Ordinary adults have a strong ability to change with practice, but if you have a fixed mind set, you don’t think you can improve your intelligence, you will probably not improve.The region of the brain responsible for controlling fingers in young musicians grew in direct proportion to the number of years training. Purposeful practice builds new neural connections in your brain, so you can improve aspects of your "intelligence" with practice.
Resilience, the ability to bounce back from setbacks, is a major attribute of determined individuals. According to Heather Hiles CEO of Pathbrite the five key components of resilience are optimism, empathy, emotional intelligence, trust and perseverance. She says that "The ability to both respond to and embrace change is at the very heart of resilience."
The value of failure
What is the secret of success?
How do you make right decisions?
How do you gain experience?
A.P.J. Abdul Kalam (former President of India)
There is the old saying that a challenge is an opportunity, not a threat and we need to see failure as a chance to learn new ways of doing things.
Theodore Roosevelt said: "The man who never makes a mistake is the man who never does anything." and it's true that often the most powerful way to learn how to do something right is to initially fail: we learn from our mistakes.
"The fear of making a mistake, of risking an error, or of being told you are wrong is constantly with us. And that’s a shame. Making mistakes is not the same thing as being creative, but if you are not willing to make mistakes, then it is impossible to be truly creative. I f your state of mind is coming from a place of fear and risk avoidance, then you will always settle for the safe solutions—the solutions already applied many times before.
Daniel Garr - Presentation Zen"If you make the wrong decision, it's never too late to make the right one"
“If you give people freedom, they will amaze you. Get out of their way and they will do the right thing 99% of the time.They’ll do remarkable things and all you need to do is give them a little infrastructure and a lot of room to change the world. And I think that holds in any industry.”
At Google, “Failure is celebrated. It’s ok to fail, and that is culturally encouraged. We just want people to fail fast, so that they don’t get stuck doing the wrong thing for too long because they are afraid to admit that it is not working. So failure, is encouraged – obviously we don’t want people to be constantly failing – but I think its culturally ok to admit your mistakes, say that didn’t work and move on to the next thing."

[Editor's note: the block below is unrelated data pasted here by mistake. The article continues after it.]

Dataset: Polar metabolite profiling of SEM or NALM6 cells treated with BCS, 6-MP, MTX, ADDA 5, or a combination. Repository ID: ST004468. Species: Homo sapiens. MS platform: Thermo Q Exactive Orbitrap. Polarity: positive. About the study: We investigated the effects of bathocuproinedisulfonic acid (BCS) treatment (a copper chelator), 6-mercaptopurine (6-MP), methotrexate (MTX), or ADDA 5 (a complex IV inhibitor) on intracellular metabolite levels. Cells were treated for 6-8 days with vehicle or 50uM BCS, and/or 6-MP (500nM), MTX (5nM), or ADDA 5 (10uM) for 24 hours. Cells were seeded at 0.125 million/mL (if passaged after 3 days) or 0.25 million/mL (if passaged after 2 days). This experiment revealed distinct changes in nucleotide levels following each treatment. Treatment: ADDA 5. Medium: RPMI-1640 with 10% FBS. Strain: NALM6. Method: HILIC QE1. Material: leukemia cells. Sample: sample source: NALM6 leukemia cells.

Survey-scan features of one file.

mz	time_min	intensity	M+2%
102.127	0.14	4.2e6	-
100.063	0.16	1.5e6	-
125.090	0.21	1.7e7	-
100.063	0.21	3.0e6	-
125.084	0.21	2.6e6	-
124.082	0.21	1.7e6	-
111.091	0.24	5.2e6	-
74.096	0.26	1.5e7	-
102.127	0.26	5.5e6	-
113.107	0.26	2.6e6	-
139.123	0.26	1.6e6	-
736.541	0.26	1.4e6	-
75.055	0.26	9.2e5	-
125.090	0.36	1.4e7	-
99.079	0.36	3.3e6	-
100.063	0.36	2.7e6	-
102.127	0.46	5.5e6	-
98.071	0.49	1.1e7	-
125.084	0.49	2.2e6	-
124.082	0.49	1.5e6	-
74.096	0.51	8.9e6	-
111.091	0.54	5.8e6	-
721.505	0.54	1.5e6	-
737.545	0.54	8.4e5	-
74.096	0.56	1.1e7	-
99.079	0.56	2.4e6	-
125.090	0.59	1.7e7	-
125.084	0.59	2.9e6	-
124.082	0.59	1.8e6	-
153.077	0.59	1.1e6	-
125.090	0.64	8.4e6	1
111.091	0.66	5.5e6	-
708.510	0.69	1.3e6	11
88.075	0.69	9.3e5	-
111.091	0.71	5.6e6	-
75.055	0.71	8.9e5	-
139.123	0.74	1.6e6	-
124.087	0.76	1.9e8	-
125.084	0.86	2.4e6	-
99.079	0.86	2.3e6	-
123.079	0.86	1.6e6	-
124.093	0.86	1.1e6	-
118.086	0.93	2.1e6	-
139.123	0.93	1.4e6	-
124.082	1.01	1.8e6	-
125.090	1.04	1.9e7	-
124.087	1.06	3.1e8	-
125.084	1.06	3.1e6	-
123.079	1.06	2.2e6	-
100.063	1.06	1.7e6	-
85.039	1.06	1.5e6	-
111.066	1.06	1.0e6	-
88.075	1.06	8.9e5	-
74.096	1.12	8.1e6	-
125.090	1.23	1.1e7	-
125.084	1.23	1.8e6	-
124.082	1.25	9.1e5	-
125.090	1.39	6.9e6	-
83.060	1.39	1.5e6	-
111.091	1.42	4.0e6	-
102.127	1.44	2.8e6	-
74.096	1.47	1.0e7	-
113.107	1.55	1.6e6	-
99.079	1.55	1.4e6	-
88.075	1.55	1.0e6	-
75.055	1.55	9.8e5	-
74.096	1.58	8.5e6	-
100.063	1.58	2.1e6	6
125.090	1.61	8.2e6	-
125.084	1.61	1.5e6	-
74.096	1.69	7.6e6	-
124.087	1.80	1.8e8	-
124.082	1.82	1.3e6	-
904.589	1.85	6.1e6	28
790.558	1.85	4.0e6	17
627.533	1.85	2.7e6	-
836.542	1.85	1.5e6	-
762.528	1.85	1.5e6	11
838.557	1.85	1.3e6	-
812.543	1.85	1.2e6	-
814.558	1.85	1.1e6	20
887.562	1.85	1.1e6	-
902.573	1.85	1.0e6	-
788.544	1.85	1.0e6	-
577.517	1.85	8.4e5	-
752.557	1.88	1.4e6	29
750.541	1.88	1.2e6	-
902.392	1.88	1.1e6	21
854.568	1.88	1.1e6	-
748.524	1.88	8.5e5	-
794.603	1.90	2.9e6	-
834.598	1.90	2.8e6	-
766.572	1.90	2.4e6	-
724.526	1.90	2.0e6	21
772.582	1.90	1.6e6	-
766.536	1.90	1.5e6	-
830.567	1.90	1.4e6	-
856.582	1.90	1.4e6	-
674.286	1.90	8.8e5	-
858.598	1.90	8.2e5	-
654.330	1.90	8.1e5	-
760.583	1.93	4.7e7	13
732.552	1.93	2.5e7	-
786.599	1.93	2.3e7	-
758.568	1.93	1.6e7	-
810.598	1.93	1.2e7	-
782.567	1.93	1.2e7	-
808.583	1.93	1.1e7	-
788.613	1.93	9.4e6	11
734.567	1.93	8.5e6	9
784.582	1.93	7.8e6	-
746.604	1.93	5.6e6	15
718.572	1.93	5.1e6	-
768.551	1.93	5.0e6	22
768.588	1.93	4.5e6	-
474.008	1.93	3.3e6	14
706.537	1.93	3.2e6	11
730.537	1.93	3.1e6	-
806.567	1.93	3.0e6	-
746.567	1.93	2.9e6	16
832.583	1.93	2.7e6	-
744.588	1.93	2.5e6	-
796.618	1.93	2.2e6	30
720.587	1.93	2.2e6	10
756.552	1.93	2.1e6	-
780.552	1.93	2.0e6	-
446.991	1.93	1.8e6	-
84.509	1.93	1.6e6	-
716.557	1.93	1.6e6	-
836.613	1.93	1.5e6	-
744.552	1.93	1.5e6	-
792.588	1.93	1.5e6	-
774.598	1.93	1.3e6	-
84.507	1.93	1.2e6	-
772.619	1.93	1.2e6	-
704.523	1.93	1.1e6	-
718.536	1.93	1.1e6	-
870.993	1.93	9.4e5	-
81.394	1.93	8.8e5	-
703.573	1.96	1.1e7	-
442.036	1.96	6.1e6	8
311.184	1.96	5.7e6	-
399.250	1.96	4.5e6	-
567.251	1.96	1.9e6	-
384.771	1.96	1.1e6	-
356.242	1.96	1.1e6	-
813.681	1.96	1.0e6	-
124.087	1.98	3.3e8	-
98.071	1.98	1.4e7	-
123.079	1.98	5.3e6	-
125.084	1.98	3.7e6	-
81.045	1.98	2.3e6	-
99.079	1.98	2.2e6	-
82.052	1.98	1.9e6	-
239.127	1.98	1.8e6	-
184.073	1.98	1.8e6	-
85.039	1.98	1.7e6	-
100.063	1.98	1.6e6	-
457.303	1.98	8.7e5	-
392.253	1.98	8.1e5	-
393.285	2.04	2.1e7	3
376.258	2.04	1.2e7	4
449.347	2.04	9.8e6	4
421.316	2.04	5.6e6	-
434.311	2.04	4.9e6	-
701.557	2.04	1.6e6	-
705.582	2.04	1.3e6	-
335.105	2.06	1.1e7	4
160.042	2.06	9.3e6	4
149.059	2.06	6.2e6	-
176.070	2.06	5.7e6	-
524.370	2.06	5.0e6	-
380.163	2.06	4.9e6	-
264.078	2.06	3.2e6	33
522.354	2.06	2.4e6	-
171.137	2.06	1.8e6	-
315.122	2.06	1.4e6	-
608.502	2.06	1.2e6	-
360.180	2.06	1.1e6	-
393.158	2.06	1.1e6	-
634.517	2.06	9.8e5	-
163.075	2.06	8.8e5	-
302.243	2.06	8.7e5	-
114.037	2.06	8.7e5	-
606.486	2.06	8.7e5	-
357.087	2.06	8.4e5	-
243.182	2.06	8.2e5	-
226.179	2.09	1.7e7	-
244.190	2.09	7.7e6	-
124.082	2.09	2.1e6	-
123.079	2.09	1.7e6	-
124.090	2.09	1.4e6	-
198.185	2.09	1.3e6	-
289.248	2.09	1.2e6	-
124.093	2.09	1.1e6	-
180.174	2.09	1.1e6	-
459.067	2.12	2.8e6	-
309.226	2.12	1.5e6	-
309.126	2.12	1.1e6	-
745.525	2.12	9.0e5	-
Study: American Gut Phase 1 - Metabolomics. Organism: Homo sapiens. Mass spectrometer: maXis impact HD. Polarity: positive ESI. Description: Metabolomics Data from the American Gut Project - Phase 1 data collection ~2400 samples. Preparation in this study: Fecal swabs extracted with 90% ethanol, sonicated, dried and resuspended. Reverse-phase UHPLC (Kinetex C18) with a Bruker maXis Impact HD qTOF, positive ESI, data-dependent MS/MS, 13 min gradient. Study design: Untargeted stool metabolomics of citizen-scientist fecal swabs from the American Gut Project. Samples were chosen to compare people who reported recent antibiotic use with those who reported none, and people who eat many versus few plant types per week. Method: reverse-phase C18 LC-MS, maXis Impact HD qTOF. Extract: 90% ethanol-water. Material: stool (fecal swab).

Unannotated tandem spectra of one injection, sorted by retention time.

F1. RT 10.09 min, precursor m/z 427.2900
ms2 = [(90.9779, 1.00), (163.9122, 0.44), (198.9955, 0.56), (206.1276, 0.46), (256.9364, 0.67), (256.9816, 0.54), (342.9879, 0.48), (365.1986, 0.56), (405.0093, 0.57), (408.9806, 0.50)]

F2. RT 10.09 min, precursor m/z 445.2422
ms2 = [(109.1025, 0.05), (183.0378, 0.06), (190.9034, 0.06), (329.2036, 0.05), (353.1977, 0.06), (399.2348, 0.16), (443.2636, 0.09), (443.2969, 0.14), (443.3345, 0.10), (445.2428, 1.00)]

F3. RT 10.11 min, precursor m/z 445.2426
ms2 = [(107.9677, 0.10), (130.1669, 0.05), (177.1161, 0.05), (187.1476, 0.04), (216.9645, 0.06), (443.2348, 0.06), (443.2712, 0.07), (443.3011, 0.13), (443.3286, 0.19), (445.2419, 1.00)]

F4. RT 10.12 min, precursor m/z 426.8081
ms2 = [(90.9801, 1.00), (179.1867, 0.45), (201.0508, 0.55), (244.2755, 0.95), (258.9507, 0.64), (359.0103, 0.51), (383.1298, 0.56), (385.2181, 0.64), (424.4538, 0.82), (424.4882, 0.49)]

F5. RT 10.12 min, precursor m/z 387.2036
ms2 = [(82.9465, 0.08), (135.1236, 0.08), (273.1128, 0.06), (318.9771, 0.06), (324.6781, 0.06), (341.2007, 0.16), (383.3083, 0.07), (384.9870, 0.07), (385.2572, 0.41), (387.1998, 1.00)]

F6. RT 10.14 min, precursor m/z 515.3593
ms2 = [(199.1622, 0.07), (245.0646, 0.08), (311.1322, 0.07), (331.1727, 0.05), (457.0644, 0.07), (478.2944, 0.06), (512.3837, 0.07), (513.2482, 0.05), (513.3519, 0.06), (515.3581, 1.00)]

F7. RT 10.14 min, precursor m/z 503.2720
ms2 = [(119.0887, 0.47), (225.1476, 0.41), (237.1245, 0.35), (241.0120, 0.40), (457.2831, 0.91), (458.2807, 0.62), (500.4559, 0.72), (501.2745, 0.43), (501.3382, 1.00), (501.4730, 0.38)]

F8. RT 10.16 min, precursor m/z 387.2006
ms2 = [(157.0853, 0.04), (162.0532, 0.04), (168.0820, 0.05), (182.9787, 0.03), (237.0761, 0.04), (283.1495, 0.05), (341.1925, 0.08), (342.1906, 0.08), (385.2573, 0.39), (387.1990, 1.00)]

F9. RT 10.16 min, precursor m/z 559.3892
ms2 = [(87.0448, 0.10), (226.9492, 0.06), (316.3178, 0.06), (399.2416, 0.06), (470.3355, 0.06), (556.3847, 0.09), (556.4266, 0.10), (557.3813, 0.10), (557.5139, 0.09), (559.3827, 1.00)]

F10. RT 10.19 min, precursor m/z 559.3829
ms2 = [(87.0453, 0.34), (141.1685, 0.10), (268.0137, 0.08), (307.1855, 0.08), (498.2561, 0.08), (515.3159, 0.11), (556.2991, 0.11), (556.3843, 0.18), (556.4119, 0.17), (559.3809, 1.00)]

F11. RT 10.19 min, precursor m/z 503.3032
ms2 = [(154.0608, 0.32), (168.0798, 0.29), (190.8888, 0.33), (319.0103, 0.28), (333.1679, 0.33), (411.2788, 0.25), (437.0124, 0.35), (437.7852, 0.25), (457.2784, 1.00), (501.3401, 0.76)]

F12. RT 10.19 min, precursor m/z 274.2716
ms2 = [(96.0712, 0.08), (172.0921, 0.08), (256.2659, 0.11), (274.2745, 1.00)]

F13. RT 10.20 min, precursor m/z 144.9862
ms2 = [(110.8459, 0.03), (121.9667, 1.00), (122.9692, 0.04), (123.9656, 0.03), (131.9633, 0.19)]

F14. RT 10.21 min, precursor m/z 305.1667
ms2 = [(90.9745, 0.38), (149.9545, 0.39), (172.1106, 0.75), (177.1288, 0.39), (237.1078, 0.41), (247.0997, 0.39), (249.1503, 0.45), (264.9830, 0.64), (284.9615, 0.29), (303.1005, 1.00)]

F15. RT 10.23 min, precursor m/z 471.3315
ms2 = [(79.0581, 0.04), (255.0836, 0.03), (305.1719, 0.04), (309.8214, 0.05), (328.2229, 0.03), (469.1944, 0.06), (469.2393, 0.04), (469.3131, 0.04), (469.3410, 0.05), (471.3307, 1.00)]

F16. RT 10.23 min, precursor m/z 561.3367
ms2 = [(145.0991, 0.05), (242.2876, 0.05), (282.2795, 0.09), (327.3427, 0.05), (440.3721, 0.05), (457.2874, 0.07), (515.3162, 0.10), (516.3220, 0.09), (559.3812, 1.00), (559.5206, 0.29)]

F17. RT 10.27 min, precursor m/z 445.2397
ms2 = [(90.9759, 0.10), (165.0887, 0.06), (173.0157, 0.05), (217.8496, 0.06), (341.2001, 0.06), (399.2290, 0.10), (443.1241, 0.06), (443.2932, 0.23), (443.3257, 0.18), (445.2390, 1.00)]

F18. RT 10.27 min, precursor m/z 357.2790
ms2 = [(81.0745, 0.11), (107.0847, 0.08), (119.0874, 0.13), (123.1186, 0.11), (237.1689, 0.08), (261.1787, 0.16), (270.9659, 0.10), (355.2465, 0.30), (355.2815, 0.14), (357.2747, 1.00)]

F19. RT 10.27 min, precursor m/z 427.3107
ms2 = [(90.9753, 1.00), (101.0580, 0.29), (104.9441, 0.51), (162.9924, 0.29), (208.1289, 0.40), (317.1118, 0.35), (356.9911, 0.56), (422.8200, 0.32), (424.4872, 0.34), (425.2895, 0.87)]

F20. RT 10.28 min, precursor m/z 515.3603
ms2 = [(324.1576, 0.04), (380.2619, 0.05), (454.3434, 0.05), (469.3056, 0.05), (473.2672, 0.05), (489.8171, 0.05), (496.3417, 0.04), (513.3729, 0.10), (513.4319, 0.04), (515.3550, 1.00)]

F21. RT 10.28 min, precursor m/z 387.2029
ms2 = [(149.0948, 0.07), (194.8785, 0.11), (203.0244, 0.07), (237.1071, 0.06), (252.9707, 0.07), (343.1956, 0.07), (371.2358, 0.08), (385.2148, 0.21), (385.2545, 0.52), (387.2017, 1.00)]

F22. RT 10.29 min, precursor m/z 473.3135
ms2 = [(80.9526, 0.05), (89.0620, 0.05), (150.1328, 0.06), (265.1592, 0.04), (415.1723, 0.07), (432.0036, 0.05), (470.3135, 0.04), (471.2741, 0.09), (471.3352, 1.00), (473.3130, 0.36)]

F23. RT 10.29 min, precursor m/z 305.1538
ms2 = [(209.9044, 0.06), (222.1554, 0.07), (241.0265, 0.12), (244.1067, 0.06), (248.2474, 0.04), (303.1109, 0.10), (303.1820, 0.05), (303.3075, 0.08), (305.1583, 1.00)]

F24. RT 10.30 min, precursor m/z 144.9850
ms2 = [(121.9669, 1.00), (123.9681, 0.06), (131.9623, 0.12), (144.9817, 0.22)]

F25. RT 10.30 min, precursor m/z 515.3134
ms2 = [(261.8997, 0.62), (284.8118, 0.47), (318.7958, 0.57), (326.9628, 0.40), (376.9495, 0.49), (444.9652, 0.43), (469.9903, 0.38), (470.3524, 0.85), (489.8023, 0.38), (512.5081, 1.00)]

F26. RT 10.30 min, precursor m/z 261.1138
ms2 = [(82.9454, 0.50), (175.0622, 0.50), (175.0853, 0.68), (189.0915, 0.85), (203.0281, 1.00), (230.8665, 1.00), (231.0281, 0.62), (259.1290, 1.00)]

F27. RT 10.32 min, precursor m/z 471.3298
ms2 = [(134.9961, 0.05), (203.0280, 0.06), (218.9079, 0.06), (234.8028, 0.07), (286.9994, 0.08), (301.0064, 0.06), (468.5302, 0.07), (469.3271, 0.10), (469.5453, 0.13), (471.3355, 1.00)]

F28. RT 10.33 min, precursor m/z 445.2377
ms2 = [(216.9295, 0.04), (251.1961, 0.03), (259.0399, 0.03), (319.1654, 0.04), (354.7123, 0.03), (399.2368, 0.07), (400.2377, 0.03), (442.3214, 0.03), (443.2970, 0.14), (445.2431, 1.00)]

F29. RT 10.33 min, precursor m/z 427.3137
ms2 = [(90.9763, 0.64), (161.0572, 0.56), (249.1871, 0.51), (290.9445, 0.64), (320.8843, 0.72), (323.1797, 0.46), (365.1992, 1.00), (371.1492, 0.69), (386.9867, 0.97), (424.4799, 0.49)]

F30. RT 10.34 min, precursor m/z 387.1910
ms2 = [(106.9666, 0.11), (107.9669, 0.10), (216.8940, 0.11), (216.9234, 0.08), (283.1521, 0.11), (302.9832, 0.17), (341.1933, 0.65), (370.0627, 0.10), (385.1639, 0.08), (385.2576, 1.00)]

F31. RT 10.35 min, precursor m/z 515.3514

Aimee O’Malley, Google at CIPD Annual Conference
How I became a manager
People who do lots of work...
Make lots of mistakes
People who do less work...
Make less mistakes
People who do no work...
Make no mistakes
People who make no mistakes...
A positive outlook
Henry Ford said: "If you think you can or you think you can't, you're absolutely right." and the latest research on this has suggested he is correct. Professor Suzanne Segerstrom, University of Kentucky found that when optimists encounter a setback they are less likely than pessimists to just give up.
Professor Martin Seligman of the University of Pennsylvania found that people who believed that they could achieve a certain goal did so in 80% of cases whereas people who did not believe they could achieve their goal only achieved t 20% of the time. But a positive attitude requires practise, just as you become unfit if you don't exercise regularly. We grow the garden of our own reality with thought-seeds. If we wish to grow flowers instead of weeds we must attend to our thoughts.
To keep your determination high, it is important to set yourself goals that are stretching but attainable and challenging but realistic. 90% of all research on setting goals have shown a positive effect on performance.
Life satisfaction is greatest for those who have short term goals which are enjoyable, not too difficult; and done in cooperation with others. The most satisfaction comes from pursuing a goal, not from ultimately achieving it.
"Develop persistence: don't take no for an answer": this is the advice of a creative director at a top advertising agency.
In his final year he applied for graduate training schemes with all the top advertising agencies but found that no one was interested as he was heading for a lower second class degree. After lots of rejections he decided to email lots of agencies but was devastated when he got no response. So he decided to phone the agencies but couldn't get past the receptionist.
After this setback he thought a lot and decided that the only path left open to him was to visit the agencies in person. He made a list of all the agencies within reasonable traveling distance and spent the next week going round them and asking for some unpaid work experience. Again the same problem: everywhere he visited the receptionist said that everyone was too busy to see him. He was finally on the point of giving up on his dream.
He decided to give it one final throw of the dice.